Simon Stevens, chief executive of NHS England, described as deeply concerning the results of a survey that found that black and minority ethnic (BME) staff were more likely to be bullied than their white colleagues. Three quarters of the 153 acute care trusts surveyed reported a higher percentage of BME staff being harassed, bullied, or abused by staff in comparison with their white staff. Most acute care trusts (86%) had a higher percentage of BME staff who said that their organisation did not offer equal opportunities for career progression or who said that they had experienced discrimination from a manager, team leader, or colleague. (Full story doi:10.1136/bmj.i3124)

Technology

Wristband that logs drinking wins award

BACtrack, a medical device maker in San Francisco, took the $200 000 (£140 000; $180 000) top prize in a competition run by the US National Institutes of Health (NIH) with a wristband that measures blood alcohol concentrations through sweat on the skin. The device, BACtrack Skyn, cannot be used to test real time alcohol concentrations because it takes 45 minutes for ethanol to be transmitted through the skin. But it does provide a log of recent alcohol use. The NIH’s George Koob said, “It can help doctors accurately measure a patient’s drinking history and not just depend on the most recent tests. This can help a lot with the treatment.”

Research news

Long term treatment cuts breast cancer recurrence

Extending the use of adjuvant aromatase inhibitors from five to 10 years in women treated for primary breast cancer significantly increases rates of disease free survival and the risk of cancer occurring in the other breast, shows a study published in the New England Journal of Medicine. However, extended use of the drugs was not found to affect overall survival or to increase fractures. (Full story doi:10.1136/bmj.i3153)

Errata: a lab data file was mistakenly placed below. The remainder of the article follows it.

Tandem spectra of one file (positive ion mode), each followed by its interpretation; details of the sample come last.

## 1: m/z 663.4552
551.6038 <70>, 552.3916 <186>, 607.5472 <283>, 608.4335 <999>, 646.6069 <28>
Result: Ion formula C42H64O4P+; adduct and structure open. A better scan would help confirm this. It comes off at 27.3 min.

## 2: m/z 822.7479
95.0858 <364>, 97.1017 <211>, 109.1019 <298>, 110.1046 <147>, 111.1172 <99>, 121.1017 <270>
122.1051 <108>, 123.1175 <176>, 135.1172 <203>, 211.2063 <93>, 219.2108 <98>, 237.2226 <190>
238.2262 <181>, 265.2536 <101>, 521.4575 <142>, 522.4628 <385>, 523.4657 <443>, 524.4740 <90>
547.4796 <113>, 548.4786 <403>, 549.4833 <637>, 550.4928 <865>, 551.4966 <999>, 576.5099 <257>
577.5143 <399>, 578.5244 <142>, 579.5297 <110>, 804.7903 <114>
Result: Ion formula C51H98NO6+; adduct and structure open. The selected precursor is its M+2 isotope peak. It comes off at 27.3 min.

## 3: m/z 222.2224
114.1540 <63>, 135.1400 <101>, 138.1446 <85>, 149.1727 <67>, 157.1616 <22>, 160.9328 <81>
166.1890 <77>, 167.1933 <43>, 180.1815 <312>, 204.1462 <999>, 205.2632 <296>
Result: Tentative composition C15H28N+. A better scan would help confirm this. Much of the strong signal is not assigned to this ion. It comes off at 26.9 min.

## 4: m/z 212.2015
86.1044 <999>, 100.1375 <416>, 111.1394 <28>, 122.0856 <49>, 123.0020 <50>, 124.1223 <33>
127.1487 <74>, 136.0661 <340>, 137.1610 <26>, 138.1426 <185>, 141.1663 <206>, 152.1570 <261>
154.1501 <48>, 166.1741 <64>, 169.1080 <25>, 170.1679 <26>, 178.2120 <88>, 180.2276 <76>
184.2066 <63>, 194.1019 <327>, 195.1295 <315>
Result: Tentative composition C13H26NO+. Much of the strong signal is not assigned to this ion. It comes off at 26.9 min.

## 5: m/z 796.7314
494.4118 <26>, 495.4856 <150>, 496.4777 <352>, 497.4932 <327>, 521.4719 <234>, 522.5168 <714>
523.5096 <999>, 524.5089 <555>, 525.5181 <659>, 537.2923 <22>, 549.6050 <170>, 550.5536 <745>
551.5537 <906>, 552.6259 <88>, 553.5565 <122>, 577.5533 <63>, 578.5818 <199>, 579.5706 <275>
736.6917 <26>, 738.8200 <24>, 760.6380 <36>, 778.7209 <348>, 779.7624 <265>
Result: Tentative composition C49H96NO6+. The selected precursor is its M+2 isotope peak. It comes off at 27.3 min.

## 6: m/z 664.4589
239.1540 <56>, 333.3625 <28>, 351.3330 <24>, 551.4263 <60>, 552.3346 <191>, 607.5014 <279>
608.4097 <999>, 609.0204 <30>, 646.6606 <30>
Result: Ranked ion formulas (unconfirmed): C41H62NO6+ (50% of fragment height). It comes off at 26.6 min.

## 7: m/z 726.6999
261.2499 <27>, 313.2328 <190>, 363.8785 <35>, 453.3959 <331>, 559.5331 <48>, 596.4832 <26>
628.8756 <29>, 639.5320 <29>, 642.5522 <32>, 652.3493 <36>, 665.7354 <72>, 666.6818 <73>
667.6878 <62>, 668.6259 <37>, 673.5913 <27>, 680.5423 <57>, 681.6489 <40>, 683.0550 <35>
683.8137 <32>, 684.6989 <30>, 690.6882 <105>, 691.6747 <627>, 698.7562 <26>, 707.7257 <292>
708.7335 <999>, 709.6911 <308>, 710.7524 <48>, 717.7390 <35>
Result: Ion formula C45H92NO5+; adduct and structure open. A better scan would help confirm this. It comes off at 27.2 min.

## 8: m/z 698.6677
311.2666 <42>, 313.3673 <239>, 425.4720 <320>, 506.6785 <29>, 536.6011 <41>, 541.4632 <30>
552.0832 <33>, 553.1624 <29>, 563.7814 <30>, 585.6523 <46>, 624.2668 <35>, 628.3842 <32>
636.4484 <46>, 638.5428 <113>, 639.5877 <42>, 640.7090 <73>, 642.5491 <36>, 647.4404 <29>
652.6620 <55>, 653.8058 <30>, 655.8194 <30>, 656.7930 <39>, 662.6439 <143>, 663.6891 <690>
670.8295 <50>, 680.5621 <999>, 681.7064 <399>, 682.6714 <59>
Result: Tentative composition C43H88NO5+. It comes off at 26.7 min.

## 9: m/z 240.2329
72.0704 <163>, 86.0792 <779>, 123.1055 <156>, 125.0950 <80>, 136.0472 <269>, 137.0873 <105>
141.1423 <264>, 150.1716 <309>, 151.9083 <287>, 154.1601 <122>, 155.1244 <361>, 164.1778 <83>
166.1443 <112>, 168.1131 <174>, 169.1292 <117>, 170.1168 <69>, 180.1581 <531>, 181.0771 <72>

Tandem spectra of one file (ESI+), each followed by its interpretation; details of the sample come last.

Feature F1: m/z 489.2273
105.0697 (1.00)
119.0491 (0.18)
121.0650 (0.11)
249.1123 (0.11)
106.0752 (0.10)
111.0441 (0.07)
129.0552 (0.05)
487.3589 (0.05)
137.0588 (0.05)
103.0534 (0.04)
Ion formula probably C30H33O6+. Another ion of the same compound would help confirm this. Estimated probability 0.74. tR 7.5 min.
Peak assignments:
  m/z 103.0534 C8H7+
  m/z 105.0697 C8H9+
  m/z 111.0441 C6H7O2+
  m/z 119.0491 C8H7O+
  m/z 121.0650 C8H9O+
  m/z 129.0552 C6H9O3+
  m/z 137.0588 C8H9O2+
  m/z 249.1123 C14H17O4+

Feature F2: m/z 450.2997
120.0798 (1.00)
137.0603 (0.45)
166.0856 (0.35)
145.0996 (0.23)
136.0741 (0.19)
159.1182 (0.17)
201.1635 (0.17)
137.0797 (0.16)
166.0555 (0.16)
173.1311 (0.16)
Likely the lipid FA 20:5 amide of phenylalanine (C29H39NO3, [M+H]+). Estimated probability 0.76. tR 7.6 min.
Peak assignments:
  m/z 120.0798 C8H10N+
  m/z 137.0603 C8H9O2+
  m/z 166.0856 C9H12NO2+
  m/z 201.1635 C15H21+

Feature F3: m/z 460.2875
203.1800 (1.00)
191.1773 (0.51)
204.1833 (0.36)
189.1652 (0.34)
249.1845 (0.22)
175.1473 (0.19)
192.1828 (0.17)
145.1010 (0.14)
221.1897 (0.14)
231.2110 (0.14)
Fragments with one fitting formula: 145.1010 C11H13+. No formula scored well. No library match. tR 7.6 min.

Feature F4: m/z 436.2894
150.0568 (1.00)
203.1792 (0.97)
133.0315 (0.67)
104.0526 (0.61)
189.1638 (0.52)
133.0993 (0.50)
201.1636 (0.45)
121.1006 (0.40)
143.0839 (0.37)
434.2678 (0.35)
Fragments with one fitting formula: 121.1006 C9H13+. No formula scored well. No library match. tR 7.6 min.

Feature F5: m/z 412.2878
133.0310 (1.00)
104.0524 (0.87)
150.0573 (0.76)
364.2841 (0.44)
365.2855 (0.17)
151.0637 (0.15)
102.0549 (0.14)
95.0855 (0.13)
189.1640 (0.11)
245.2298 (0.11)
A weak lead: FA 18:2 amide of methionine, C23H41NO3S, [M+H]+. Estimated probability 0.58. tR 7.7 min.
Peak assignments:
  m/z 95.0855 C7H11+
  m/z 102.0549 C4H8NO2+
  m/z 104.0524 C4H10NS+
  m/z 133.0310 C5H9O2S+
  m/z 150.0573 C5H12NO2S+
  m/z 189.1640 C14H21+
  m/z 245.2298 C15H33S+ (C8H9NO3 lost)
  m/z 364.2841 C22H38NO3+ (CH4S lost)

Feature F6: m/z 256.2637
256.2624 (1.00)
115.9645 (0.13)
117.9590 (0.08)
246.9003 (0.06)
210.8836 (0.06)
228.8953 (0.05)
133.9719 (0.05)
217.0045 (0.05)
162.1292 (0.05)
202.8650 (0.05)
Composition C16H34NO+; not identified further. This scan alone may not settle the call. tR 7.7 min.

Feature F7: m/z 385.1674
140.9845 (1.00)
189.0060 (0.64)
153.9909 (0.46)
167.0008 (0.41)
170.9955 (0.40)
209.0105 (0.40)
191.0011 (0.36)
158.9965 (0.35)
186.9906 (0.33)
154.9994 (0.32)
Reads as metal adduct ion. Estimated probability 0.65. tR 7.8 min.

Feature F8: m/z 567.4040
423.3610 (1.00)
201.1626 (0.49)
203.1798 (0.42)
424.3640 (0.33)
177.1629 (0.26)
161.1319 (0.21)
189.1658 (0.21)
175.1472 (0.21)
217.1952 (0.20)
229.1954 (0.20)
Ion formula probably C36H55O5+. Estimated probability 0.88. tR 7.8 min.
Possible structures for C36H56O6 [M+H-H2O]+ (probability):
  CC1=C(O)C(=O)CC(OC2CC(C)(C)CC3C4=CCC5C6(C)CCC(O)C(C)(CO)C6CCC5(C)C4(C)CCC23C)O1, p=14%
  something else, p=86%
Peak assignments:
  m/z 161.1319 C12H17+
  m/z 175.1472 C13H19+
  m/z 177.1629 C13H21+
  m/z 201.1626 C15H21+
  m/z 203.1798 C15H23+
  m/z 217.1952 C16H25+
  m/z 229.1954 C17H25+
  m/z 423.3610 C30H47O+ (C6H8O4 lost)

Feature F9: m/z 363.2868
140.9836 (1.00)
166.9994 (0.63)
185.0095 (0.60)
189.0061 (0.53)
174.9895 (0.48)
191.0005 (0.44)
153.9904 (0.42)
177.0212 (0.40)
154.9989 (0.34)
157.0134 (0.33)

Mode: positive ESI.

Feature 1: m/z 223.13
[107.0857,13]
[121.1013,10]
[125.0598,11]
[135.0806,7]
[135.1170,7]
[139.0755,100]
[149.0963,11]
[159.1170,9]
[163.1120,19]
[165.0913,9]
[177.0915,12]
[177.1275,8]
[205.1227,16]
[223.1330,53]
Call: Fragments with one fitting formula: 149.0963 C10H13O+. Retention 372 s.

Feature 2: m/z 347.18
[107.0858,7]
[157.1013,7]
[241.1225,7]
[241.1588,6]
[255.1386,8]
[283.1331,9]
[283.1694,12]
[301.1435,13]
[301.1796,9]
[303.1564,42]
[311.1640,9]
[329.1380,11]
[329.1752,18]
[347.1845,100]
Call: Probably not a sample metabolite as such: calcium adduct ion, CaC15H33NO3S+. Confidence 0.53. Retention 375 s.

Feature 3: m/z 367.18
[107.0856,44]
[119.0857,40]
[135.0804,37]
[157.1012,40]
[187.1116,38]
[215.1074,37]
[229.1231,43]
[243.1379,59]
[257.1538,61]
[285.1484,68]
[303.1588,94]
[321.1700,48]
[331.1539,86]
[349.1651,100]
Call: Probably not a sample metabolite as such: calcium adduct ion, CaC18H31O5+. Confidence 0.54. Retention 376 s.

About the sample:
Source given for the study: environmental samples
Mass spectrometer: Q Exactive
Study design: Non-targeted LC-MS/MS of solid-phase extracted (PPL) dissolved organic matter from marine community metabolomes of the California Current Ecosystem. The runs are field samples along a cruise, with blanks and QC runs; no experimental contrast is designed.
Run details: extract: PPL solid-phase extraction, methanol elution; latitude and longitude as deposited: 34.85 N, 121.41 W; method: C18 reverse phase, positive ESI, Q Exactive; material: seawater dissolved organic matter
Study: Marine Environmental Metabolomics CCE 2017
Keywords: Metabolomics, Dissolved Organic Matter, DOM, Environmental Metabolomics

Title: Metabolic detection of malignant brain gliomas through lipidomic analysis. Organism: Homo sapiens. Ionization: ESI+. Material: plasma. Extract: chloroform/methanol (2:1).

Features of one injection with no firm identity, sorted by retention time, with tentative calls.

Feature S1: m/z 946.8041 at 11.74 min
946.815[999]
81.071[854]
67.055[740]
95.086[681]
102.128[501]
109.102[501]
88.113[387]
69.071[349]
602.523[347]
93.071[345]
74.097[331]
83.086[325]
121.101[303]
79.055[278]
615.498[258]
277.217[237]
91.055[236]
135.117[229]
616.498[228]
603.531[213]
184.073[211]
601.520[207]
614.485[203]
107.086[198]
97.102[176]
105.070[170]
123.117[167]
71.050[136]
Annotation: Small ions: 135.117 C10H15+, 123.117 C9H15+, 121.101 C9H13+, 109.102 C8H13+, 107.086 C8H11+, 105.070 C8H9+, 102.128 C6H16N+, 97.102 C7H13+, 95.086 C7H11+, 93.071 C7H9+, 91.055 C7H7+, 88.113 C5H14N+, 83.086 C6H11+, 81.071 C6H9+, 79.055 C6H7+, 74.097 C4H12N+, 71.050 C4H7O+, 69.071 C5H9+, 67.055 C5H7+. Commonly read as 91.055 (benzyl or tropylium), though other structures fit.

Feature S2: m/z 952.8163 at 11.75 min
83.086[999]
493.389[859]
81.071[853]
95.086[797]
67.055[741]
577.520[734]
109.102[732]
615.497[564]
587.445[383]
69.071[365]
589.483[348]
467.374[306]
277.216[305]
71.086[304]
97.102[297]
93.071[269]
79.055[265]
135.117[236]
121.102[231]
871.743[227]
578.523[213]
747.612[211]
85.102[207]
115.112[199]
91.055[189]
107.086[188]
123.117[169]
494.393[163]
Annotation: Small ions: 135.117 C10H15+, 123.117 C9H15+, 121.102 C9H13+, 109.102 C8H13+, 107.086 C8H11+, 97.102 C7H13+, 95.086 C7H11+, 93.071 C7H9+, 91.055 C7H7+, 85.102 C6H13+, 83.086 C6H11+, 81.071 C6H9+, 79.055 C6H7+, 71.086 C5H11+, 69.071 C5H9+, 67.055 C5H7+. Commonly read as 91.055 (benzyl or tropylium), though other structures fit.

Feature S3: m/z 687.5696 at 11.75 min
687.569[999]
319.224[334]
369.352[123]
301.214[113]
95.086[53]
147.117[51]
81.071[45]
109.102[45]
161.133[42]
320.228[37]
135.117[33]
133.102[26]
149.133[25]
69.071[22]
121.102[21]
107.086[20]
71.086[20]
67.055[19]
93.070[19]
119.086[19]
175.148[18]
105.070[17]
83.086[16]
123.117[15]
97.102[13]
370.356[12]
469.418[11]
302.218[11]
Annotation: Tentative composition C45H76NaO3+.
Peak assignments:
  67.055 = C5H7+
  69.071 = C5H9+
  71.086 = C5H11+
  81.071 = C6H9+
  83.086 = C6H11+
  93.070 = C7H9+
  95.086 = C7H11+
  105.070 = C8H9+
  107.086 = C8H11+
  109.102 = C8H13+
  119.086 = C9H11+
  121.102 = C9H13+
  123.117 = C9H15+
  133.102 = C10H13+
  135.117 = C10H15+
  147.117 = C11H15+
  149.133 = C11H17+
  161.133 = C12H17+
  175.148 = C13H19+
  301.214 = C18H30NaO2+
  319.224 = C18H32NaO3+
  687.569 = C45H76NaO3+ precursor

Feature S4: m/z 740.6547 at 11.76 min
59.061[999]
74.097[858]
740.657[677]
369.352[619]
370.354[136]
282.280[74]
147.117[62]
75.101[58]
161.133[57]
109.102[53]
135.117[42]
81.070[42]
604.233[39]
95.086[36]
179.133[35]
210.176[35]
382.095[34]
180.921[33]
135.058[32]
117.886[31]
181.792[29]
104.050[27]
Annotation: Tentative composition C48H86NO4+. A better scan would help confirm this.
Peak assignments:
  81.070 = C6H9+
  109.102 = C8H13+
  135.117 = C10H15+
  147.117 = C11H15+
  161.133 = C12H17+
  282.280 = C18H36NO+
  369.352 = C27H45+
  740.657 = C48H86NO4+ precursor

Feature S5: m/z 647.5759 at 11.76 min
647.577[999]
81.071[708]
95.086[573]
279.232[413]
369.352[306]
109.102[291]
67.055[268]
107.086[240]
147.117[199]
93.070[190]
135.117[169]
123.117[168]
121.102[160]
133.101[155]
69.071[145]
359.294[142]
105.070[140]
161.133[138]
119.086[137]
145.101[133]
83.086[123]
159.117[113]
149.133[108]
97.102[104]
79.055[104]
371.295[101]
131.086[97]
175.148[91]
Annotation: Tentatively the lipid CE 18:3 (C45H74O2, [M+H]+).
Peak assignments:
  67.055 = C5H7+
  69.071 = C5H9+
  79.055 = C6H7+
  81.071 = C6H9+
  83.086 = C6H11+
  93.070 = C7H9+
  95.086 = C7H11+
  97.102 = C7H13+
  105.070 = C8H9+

Healthy fats not linked to weight gain

An unrestricted calorie Mediterranean diet enriched with healthy vegetable fats (olive oil) does not increase weight gain or waist circumference any more than a low fat diet does, concludes a study published in Lancet Diabetes & Endocrinology. The authors concluded that the study indicated that current health guidelines that recommend a low fat, low energy diet create unnecessary fear of healthy fats. But Susan Jebb, professor of diet and population health at the University of Oxford, said, “The strongest finding . . . is that to successfully lose weight you need to limit overall food (calorie) intake.” (Full story doi:10.1136/bmj.i3171)

Global health

WHO is open to business “lobbying”

The World Health Organization has been warned that it has made itself open to undue influence from commercial interests after member states agreed a framework for its relations with industry, bodies from academia, non-governmental organisations (NGOs), and philanthropic organisations. These non-state actors can now attend WHO meetings and consultations; provide financial or other types of contributions, such as donations of medicine; provide evidence; advocate on health issues; or provide technical support. However, 60 NGOs said that the framework did not protect WHO from influence from the private sector and would “once and for all, legitimise lobbying by business associations.” (Full story doi:10.1136/bmj.i3134)